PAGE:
"Too true, but enjoy where you are at the moment" I wisely admonish. She squels, leaps back, stubs her toe and proceeds to hop around holding her toe in immense pain.
"Who, what...?" she pants.
"Lets sit outside for a moment" I suggest, taking her by the shoulders and leading her outside. After a few minutes of her curiously examining her future self, we both sit back and enjoy the African sun.
"My only advice to you is, enjoy your life here while you can. I have amazing friends, great classes, and a gorgeous school, but you will miss home. The parents will move after your first semester, and after that final visit you may come back. So take a deep breath and experience all that Zambia has to offer. You will undoubtedly love college. The initial culture shock of the United States will have you begging for n'shima and relish, but you will adapt quickly and love Middlebury. But use your unique experiences to understand and help others. "
She nods and I dissappear.
Start by asking yourself basic, key questions. Region/location of the campus will largely affect how happy you'll be there, and thus how engaged and enthusiastic you are about your academics and extra-curricular activities. Urban versus rural is an important question. Big or small? I attended a small liberal arts college in a rural environment. I was always comfortable in terms of safety, but I was challenged in the classroom. I couldn't hide in the back of a huge lecture hall. I loved it, but not everyone can find happiness through such an experience. After narrowing your search, consider the balance you want to strike between academics and extra-curricular/social endeavors. More academically rigourous schools undoubtedly tilt that balance, but they may better prepare you for post-collegiate plans, especially in terms of networking, alumni connections, etc. That said, I think the most important element of the search is gut feeling. Don't choose a school soley because of a name. That indescribable and powerful excitement you feel when considering a school is inevitably better than misery, or even apathy, at an Ivy, a major party school, a parent's alma mater, or anything in between.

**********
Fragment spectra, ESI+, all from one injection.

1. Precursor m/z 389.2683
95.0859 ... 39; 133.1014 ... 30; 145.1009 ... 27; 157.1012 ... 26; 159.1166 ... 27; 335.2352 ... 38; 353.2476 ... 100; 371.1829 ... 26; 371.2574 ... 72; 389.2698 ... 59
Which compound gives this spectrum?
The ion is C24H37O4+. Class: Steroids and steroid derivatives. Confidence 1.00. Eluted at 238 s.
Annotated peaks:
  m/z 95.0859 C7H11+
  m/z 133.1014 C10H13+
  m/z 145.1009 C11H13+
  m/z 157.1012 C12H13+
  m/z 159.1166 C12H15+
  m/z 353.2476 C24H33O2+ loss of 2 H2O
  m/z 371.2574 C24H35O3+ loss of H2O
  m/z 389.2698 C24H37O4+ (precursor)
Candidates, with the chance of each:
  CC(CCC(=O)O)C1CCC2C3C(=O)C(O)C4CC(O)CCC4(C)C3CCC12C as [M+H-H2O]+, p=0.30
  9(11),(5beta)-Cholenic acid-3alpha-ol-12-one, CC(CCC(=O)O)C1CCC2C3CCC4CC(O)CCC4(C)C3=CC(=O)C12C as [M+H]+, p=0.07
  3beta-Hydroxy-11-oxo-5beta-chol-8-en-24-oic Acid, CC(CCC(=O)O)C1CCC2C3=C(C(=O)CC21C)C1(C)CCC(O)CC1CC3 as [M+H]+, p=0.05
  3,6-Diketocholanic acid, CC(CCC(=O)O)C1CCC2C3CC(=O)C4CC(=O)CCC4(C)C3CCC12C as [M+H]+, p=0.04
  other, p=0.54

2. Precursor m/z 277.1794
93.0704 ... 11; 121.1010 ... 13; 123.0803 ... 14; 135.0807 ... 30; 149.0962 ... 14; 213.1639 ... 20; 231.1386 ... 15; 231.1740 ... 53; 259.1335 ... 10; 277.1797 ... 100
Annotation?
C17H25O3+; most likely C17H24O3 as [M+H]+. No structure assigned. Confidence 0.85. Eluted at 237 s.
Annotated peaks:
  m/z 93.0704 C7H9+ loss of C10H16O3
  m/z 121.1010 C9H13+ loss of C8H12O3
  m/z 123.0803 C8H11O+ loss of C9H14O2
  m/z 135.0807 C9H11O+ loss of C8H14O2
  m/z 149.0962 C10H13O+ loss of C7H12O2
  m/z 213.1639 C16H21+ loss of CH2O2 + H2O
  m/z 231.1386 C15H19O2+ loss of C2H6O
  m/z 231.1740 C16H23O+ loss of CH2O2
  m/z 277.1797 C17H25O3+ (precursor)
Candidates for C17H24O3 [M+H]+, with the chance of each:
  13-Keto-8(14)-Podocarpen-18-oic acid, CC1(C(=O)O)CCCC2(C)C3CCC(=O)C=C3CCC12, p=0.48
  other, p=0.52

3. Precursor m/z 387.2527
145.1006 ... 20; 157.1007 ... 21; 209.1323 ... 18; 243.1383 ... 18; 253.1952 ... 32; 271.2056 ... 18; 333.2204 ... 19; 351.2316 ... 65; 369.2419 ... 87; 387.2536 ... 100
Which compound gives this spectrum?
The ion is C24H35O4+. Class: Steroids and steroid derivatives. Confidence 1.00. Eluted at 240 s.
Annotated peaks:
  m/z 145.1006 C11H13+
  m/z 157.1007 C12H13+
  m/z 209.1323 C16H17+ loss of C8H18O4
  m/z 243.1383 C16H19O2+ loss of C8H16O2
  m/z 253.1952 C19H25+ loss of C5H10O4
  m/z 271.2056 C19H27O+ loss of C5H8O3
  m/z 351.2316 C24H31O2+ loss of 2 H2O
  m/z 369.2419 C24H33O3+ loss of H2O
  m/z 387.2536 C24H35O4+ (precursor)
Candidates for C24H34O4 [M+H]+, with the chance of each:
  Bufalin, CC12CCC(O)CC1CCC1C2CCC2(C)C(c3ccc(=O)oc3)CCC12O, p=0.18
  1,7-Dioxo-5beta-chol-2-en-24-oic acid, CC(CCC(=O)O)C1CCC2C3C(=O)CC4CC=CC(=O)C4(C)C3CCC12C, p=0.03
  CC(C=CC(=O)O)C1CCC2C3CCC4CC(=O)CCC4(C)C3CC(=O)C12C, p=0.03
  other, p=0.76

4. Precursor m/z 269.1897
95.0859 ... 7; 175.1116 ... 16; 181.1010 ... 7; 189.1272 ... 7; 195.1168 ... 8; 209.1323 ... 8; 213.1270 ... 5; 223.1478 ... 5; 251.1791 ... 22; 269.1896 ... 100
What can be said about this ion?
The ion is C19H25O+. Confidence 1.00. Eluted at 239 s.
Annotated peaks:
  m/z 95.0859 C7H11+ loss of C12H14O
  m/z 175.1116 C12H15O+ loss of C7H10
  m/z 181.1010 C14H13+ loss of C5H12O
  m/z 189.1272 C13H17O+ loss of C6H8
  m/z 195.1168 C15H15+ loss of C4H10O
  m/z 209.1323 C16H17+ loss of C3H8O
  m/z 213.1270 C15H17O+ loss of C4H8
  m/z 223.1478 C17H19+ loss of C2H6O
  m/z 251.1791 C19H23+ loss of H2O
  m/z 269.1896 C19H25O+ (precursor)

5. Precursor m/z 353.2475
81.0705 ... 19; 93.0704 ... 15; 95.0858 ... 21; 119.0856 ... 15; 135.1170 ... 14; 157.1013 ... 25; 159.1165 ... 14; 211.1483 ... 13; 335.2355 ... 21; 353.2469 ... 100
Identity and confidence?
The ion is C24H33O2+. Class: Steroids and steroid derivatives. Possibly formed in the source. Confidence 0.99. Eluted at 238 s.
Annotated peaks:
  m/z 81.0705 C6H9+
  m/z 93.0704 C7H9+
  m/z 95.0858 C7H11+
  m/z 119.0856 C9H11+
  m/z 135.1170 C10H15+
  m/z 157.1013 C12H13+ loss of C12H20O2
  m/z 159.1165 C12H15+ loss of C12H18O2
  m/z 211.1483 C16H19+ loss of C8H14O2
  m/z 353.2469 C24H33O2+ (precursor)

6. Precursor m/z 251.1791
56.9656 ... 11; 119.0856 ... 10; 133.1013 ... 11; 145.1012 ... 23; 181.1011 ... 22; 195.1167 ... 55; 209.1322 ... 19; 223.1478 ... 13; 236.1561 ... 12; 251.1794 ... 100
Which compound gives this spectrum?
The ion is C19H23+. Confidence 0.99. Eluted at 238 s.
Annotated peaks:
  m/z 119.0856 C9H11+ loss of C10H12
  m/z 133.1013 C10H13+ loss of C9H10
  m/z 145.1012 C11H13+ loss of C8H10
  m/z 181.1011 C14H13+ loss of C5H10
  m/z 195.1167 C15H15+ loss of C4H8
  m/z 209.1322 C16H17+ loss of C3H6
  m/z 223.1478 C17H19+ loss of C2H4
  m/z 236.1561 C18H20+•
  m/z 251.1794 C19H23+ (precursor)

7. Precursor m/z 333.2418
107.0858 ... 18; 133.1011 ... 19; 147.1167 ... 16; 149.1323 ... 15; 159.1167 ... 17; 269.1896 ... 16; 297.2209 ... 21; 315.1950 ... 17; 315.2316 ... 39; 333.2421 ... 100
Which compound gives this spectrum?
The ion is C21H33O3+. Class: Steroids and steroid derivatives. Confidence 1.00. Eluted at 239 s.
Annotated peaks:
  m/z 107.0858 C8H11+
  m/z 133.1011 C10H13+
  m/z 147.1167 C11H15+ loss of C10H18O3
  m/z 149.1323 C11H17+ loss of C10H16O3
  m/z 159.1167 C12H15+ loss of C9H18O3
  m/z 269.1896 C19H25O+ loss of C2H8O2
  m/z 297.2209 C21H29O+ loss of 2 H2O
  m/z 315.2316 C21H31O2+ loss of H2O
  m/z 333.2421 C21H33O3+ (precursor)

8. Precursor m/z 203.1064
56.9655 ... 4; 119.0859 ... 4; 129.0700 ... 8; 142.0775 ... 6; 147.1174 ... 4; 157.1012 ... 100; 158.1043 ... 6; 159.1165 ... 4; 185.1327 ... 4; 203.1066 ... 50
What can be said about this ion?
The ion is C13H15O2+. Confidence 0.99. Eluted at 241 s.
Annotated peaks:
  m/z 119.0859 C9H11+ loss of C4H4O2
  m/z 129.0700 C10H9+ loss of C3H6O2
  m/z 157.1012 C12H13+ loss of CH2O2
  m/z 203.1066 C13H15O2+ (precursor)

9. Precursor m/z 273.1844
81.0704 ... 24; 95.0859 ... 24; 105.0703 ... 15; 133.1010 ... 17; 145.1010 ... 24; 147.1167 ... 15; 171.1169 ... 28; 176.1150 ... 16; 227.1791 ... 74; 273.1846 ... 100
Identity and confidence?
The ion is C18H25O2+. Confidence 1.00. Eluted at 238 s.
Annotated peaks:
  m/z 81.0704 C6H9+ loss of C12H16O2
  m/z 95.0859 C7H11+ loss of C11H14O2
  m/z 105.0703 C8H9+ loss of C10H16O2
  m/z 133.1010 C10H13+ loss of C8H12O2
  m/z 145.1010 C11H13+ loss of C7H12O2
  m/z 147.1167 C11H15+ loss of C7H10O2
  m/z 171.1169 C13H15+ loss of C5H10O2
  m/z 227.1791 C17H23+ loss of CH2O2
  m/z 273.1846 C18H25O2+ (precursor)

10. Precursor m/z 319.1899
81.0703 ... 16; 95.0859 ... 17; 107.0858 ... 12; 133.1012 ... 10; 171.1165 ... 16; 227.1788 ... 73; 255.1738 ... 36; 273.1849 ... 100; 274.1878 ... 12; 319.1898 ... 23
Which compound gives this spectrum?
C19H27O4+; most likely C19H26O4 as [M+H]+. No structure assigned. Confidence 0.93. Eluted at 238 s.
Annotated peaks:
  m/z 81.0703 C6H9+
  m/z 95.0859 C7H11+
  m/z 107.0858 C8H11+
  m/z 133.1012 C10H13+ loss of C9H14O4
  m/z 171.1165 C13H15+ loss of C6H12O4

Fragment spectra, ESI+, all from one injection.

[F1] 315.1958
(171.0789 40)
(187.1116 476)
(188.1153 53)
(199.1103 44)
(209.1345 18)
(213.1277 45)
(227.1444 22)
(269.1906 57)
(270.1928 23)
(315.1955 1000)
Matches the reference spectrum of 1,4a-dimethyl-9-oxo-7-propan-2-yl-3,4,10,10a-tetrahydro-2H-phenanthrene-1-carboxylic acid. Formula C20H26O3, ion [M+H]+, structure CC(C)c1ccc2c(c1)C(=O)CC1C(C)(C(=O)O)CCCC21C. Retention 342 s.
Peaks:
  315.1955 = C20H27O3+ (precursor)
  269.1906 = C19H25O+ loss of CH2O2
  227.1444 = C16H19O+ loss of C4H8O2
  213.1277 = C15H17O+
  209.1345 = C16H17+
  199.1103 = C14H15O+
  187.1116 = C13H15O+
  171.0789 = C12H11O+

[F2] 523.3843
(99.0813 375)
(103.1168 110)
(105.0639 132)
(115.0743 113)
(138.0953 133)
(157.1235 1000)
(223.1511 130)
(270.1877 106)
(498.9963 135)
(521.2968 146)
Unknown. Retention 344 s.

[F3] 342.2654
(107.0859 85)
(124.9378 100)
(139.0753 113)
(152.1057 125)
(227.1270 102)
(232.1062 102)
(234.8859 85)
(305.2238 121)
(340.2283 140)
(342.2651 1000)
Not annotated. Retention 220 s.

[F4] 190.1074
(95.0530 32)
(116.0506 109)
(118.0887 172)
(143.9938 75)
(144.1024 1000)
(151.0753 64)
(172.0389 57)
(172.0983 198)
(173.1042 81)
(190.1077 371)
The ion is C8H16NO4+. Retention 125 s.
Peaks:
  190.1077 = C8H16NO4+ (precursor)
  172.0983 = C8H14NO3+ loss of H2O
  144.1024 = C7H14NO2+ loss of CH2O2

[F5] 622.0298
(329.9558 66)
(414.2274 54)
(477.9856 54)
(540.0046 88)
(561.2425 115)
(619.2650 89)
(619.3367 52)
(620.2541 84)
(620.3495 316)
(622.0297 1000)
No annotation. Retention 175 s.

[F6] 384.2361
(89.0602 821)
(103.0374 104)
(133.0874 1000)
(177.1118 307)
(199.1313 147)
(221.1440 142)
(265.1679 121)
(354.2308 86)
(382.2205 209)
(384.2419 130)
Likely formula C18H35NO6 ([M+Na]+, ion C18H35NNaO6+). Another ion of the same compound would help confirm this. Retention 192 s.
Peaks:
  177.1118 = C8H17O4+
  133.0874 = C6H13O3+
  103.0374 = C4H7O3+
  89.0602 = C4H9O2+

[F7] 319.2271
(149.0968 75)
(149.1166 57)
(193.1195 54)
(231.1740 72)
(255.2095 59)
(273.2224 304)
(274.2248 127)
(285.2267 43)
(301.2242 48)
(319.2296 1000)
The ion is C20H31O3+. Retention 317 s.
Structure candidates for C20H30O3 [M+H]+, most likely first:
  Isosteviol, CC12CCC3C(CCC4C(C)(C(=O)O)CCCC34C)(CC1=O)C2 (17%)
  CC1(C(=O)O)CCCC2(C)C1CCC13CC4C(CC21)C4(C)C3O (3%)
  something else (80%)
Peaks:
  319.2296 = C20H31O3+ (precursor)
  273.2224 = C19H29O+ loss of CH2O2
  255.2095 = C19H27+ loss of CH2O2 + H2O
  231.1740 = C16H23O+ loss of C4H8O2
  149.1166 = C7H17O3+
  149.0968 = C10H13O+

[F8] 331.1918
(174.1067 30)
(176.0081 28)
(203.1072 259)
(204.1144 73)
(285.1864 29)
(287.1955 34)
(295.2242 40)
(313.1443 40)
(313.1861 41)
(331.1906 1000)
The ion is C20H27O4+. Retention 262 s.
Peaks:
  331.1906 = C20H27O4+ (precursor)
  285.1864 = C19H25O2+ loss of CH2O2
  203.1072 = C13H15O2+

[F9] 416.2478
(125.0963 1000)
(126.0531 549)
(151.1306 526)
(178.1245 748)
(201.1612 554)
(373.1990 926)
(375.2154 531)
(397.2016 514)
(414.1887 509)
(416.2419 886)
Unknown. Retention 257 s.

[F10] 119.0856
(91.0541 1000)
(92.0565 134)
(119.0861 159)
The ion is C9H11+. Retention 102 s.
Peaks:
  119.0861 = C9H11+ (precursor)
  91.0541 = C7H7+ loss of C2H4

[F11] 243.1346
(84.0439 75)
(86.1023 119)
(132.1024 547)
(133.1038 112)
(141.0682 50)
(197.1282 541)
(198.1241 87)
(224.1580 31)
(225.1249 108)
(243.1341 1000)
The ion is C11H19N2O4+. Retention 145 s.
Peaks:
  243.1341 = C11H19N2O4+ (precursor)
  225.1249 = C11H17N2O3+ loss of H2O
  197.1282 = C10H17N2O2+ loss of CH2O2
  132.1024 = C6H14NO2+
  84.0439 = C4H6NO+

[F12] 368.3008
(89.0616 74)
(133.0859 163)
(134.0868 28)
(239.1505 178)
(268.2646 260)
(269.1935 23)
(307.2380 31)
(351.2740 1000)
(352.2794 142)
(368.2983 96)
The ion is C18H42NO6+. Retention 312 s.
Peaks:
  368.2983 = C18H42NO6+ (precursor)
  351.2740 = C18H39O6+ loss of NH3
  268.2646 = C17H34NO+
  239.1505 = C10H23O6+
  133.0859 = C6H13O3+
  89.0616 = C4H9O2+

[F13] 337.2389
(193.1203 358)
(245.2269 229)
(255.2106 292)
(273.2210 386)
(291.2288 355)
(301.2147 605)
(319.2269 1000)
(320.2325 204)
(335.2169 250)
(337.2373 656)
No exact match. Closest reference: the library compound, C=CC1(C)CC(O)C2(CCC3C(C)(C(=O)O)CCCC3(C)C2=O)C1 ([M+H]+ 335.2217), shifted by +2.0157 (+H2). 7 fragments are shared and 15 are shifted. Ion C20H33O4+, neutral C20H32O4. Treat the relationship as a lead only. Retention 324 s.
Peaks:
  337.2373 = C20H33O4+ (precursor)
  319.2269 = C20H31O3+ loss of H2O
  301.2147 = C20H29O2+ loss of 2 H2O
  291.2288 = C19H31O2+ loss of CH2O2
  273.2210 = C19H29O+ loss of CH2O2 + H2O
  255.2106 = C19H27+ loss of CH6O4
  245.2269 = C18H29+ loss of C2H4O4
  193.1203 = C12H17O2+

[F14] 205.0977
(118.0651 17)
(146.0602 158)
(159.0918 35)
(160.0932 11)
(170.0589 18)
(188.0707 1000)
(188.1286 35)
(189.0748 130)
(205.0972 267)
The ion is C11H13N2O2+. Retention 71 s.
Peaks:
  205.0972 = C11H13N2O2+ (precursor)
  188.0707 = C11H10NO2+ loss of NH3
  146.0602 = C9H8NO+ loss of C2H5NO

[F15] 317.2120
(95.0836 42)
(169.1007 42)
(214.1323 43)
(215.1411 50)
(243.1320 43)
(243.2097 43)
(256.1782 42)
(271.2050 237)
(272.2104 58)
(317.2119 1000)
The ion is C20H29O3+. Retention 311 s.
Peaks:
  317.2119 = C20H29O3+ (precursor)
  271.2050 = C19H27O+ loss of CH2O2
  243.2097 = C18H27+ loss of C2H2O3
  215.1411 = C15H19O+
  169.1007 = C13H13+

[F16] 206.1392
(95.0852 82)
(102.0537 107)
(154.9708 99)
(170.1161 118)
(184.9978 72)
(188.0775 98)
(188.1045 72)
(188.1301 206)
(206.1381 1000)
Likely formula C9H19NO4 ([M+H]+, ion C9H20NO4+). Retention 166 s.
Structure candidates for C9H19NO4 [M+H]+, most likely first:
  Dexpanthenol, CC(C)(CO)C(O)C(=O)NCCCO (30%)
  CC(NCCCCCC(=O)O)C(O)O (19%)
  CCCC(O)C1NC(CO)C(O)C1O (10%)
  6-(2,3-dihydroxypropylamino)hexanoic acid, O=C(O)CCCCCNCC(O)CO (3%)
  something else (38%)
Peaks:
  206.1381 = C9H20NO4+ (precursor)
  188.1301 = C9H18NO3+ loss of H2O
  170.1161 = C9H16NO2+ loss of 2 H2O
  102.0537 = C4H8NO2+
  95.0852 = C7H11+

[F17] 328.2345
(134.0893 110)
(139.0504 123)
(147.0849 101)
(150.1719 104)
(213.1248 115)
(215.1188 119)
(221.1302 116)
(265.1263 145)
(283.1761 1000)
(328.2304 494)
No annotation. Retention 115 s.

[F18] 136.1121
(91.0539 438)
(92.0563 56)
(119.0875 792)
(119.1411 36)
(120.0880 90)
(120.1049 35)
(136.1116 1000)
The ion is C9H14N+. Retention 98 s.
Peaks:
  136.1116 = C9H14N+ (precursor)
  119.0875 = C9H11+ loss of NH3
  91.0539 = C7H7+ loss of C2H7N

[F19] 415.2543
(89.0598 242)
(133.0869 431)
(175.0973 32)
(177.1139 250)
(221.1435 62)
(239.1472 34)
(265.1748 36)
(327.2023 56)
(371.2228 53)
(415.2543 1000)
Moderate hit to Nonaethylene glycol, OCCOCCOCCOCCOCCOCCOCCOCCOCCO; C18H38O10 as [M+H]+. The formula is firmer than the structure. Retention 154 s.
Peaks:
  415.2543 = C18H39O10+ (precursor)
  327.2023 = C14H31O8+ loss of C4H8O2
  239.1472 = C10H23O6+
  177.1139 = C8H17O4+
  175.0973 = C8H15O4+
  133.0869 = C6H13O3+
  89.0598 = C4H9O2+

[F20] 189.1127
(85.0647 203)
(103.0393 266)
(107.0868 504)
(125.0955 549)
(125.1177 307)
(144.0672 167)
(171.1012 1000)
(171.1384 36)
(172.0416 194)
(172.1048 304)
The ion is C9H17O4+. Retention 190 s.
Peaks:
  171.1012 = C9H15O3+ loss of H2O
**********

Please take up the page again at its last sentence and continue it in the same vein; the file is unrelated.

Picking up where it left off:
Maybe this is just me speaking from a liberal arts background, but I think parents and students should be much less focused on a particular plan or path and allow themselves to consider the broader experience of college when deciding where to go or apply.
Do not make the mistake of thinking that most of the learning you do in college will happen in the classroom. In fact, while academics constitutes a vital portion of your college experience, you will learn at least as much if not more from your extracurricular and social experiences at college. With this fact in mind, it is important to base your college choice not only on academic programs, but also on the overall quality of the student body. So go visit. Stay overnight. Look into clubs and ask about favorite pastimes on campus. Pay attention to the current students and the other prospective students. Ask yourself: Could I be friends with these people? Could I live with them? Are they interesting people from whom I could learn a great deal? And most of all: Will they support me in my life?s endeavors? Ultimately, you must decide not only where to go to school, but also with whom to go to school. The price tag for your education does not only cover your classes. It covers your community for the next four years.
find your personal fit.
I don't think it necessarily matters whether the school is ranked first or fiftieth, whether it's public or private, etc. What matters most is that you are comfortable there and can see yourself making it your home and pretty much your whole world for four years. If at all possible, you really must visit your top choices after preliminary research. There is simply no substitute for spending time at the school while it is in session. You just cannot get a sense of its culture otherwise.